There are tons and tons of other cloud backup services out there, but I’ve found that many of them fall short. Most top companies cap their single file sizes and data storage size at limits that aren’t enough for video files. Many companies are just cloud services for you to share your files, but don’t offer any kind of recovery, beyond downloading files individually. In the end, that just makes the other companies file sharing services, rather than data recovery services, which really doesn’t protect your business at all.
Backblaze is only $6/month and has zero limits on single file sizes or bandwidth speeds. It initially comes with a thirty-day version history, which you can now upgrade to an unlimited file history for an additional $4/month. It’s easy to add extra computers to your plan. They offer three forms of restoration — free zip drive download, an 8 TB USB drive for $189, or for smaller situations, a 256 GB flash drive for $99. It’s interface is incredibly user-friendly and straight-forward. And, there’s a free fifteen-day trial.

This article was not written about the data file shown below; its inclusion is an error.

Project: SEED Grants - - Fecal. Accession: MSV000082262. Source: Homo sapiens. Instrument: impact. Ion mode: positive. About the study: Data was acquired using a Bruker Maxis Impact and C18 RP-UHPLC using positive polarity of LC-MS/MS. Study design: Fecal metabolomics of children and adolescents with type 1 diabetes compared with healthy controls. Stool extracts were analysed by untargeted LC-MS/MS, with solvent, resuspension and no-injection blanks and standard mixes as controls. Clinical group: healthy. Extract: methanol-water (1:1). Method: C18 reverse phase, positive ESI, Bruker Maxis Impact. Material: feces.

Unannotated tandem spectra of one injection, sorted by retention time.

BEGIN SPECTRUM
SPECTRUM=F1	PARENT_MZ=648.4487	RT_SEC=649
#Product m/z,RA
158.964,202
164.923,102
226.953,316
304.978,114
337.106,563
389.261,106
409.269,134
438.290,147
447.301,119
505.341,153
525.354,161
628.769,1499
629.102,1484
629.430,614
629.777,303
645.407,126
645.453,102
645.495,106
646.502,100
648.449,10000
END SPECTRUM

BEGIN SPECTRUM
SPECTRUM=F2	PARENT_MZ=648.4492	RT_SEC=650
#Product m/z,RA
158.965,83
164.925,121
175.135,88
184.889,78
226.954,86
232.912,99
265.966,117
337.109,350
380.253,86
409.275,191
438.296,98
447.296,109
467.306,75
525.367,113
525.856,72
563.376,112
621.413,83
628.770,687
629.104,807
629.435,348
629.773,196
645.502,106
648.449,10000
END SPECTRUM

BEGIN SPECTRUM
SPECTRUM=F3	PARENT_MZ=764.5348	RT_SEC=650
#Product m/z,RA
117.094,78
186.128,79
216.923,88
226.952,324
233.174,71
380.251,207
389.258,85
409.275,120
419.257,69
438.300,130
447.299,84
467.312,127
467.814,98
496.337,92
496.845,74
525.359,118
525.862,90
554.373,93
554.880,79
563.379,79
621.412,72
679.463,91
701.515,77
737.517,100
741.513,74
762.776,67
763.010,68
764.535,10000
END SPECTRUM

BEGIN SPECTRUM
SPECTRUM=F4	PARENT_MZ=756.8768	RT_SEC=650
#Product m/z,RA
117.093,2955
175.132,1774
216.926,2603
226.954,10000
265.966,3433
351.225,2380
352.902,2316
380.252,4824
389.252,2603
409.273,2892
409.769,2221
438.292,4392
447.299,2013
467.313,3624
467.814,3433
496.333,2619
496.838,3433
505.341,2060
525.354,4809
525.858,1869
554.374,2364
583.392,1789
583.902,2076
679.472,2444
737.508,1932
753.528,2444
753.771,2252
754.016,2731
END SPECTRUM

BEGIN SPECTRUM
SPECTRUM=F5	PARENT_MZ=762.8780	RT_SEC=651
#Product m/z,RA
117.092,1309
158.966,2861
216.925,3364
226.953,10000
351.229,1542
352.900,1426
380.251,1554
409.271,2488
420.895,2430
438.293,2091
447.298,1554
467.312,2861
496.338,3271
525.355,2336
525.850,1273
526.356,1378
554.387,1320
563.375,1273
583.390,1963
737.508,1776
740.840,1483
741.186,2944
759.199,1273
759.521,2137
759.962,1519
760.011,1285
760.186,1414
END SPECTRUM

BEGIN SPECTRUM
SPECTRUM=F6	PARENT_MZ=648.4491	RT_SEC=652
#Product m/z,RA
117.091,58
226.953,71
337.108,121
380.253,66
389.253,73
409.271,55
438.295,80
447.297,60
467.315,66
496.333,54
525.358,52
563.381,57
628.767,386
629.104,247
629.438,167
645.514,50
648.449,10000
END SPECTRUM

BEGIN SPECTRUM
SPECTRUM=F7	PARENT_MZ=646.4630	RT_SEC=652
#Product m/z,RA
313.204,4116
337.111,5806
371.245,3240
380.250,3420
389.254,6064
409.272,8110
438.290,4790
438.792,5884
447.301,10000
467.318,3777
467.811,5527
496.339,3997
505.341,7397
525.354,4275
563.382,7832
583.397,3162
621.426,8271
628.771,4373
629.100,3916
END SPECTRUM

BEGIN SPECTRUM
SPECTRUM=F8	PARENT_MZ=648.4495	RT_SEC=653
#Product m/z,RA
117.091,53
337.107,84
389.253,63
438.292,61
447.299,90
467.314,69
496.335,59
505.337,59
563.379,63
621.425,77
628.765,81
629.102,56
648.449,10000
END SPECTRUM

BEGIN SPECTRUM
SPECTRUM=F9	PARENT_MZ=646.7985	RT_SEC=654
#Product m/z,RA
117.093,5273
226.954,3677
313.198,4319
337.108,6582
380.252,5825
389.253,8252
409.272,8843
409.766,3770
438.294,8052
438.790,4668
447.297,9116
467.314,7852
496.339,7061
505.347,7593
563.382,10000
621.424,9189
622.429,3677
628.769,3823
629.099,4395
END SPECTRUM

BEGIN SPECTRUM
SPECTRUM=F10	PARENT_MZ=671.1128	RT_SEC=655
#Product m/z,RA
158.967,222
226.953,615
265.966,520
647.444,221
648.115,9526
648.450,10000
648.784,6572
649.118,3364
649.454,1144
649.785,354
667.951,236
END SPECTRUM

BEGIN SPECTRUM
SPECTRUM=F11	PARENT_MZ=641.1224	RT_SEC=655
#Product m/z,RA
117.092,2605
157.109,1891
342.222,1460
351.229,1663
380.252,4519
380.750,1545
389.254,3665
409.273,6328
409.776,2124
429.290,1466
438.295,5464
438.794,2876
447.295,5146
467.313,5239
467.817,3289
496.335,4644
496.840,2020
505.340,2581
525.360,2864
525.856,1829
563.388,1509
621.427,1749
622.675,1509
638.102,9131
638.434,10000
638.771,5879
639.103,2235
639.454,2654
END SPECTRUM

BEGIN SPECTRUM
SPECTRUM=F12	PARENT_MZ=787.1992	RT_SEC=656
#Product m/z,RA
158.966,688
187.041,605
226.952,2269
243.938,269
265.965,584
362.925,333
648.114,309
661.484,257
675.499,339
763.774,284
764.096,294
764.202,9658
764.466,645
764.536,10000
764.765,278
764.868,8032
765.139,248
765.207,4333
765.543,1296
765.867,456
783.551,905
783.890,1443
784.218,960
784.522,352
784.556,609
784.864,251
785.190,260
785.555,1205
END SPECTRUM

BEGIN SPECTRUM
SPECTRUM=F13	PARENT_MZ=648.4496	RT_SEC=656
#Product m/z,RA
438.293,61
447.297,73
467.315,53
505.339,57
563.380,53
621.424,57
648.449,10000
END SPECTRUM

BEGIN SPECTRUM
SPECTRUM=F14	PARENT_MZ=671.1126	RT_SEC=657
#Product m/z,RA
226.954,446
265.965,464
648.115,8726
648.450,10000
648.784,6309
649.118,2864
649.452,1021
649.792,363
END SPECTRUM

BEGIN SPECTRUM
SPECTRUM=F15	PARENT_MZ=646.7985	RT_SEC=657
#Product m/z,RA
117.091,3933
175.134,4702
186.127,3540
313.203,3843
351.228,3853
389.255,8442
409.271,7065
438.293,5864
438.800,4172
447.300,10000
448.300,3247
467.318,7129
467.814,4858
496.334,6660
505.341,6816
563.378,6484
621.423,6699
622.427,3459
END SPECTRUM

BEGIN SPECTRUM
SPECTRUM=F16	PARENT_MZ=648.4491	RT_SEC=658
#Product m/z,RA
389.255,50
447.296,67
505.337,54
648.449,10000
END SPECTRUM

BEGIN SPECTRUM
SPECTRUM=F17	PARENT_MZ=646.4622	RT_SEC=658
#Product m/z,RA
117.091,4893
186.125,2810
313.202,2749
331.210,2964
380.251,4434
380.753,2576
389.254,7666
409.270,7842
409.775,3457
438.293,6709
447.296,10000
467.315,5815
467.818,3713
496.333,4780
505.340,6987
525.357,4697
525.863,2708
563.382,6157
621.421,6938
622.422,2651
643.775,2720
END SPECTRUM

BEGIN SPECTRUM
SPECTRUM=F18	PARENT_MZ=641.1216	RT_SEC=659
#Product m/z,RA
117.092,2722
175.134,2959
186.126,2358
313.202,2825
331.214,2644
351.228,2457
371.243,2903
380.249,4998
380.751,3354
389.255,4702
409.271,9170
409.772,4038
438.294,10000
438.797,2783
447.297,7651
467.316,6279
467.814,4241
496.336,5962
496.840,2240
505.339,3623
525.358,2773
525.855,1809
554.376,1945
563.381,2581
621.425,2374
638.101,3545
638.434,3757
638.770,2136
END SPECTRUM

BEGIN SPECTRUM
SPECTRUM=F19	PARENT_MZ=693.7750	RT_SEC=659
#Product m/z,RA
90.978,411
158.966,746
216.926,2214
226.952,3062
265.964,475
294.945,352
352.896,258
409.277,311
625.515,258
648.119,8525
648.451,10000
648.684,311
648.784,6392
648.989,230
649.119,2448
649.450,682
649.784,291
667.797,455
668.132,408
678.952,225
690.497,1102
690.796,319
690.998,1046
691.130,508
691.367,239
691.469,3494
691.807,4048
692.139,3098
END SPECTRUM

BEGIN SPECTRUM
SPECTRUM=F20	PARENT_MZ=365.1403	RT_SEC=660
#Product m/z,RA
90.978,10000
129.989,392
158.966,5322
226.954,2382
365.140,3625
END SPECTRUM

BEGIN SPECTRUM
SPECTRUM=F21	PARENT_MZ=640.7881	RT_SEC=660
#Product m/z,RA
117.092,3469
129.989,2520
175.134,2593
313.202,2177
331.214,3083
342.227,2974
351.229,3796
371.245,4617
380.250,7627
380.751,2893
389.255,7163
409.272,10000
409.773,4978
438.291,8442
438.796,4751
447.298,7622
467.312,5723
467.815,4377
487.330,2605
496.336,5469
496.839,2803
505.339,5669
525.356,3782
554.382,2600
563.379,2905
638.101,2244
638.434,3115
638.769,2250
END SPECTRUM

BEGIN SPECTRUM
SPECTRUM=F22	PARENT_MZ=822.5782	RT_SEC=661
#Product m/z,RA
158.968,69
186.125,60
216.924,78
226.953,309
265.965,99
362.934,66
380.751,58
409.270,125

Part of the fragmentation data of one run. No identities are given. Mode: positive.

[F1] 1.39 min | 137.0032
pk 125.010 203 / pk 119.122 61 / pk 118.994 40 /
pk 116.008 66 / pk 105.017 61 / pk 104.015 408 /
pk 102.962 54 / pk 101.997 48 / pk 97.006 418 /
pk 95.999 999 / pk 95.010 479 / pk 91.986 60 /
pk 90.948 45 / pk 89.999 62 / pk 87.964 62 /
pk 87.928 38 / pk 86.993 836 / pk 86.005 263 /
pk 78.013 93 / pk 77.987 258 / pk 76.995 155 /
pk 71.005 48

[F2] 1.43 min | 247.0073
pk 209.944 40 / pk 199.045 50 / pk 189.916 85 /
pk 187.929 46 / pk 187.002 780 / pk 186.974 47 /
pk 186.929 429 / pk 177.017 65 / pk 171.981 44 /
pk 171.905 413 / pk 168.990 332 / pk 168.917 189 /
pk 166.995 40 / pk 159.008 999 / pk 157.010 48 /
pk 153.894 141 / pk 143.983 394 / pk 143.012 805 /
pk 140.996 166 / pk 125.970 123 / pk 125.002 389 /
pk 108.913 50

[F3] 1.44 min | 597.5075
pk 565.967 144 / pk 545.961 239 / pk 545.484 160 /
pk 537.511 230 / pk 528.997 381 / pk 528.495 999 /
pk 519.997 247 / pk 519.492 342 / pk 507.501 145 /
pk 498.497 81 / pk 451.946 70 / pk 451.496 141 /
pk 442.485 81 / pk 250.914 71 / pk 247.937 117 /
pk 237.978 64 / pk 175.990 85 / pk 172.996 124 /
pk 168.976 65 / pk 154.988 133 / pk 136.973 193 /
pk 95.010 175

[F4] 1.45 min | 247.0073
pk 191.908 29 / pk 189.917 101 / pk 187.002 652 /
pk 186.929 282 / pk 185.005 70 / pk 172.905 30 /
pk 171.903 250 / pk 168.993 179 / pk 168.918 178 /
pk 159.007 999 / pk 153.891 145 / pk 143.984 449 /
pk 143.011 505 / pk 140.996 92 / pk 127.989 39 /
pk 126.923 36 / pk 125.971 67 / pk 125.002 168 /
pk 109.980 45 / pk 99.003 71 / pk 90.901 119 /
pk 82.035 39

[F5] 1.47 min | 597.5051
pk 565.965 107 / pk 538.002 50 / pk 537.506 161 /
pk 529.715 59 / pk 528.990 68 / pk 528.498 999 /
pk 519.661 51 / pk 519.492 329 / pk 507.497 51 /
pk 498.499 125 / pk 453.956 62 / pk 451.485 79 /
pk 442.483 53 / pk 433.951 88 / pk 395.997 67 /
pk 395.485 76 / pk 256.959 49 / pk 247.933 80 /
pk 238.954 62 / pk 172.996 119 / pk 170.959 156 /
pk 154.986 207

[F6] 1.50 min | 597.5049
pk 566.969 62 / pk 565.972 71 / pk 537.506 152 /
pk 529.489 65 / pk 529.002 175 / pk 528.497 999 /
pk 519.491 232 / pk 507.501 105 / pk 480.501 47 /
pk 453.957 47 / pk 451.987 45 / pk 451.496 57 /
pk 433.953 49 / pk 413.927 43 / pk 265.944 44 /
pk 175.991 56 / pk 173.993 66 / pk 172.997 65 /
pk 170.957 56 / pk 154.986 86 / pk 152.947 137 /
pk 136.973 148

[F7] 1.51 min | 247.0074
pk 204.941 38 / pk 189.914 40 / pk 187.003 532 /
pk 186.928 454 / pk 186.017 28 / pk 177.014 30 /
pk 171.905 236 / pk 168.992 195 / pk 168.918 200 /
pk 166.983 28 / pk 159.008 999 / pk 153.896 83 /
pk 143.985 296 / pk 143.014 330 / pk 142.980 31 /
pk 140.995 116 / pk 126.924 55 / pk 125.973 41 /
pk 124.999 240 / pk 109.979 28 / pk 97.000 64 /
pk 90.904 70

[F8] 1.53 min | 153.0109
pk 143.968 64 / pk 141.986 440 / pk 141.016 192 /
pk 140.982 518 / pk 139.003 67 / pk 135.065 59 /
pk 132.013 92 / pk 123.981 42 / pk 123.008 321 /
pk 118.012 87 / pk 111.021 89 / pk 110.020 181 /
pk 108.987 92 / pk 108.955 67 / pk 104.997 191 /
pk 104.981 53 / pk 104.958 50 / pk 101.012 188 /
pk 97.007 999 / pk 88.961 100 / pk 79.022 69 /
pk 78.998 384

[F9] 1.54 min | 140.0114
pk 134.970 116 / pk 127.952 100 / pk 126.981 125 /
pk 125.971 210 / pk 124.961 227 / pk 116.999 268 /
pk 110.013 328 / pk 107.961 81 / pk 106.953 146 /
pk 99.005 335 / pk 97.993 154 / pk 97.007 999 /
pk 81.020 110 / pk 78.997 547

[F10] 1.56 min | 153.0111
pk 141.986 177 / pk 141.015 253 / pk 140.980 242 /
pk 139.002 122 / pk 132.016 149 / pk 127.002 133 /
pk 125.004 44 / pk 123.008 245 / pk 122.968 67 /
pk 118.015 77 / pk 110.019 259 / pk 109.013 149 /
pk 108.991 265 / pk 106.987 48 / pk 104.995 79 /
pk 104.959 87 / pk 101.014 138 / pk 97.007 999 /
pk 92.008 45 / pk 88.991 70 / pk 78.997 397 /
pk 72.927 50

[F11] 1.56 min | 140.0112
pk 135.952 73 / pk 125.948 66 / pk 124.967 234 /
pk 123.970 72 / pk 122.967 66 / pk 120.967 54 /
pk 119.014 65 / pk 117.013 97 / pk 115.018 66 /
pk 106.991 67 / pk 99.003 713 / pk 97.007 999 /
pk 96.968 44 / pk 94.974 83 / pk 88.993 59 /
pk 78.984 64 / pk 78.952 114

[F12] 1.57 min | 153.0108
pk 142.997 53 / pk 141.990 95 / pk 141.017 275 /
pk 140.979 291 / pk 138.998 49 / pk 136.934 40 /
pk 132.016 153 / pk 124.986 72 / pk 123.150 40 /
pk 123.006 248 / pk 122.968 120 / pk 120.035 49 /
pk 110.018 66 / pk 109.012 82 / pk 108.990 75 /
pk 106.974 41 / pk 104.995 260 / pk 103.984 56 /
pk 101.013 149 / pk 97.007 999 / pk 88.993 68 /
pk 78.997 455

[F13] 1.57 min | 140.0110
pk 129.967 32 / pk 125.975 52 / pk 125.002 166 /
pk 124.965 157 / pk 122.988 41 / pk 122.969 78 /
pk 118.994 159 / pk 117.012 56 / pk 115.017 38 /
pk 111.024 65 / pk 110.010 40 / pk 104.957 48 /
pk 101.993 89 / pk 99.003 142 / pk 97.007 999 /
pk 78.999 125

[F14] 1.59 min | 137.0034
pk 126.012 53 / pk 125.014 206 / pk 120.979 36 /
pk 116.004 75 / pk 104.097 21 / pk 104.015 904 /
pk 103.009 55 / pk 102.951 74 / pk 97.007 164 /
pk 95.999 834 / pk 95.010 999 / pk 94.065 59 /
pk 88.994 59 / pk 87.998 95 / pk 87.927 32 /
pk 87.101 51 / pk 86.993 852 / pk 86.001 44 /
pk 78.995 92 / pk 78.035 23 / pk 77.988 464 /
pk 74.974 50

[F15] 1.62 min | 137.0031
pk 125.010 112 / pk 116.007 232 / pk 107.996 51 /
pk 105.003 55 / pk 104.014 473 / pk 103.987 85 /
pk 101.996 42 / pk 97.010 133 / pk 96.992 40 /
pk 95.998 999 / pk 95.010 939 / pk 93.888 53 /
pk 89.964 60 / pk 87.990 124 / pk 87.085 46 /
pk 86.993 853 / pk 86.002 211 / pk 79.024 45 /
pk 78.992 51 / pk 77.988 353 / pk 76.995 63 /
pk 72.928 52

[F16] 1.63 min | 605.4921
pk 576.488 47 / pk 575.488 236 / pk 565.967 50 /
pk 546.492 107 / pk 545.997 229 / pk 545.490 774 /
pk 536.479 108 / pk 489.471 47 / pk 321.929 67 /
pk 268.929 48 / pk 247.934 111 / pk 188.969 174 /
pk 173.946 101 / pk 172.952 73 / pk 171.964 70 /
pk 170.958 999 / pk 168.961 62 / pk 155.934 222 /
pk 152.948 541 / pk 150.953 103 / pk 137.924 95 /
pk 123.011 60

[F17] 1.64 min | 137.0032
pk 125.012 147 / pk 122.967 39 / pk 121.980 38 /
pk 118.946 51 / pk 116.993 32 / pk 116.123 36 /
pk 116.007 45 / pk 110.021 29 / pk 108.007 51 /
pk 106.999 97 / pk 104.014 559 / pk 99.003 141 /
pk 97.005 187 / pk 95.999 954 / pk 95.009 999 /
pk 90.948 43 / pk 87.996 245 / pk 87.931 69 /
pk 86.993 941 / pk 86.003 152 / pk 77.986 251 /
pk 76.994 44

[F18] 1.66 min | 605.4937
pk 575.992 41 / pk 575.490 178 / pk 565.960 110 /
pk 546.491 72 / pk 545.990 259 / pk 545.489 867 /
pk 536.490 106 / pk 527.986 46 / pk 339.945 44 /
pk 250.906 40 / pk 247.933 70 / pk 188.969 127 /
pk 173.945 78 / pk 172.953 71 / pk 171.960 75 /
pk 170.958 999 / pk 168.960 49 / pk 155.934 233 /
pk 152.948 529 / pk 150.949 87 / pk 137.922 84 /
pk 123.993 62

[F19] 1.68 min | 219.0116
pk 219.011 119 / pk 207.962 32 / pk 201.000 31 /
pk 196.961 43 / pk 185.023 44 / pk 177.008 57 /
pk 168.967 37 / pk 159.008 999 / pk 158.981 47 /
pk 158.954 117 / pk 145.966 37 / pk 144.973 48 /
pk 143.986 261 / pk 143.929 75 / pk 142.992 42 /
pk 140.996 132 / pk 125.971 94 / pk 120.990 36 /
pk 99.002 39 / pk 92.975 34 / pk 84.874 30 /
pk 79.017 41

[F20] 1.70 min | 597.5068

CrashPlan comes in at $10/month and is also user-friendly. There are no single file size restrictions and they also make it easy to add computers as you go and grow. Unlike Backblaze, CrashPlan allows you to control the length you hold on to the version history of files. They also offer file restoration through free download or a free hard drive.
Organizing Your Files
Beyond where you put your files, another major piece to archival is how you organize your files. This is just as important. Files can be lost just based on poor organization alone. Figure out the naming convention that works for you and keep it simple.
For example, my wife and I own and operate a wedding video business, so I use our business name (Lumen Studios) and the names of our couples throughout my drive. My main drive is called “LUMEN” and from there, it breaks down into years for specific weddings or other business-related things — Logos, Photos of Us, Blogs, Effects, Website, etc.
Get super-specific with everything. It’s impossible to lose things when they’re all named in a way that makes sense to you.
So, how does this actually break down?
On a wedding day, we operate with three cameras and three lavaliere microphones. When I copy everything from the wedding day to my drive, I start at my LUMEN drive. From there, I choose my year. So, in this case, I’d go to my 2020 folder and in that, I’d create a folder with the couple’s names (i.e.: Megan+Jen).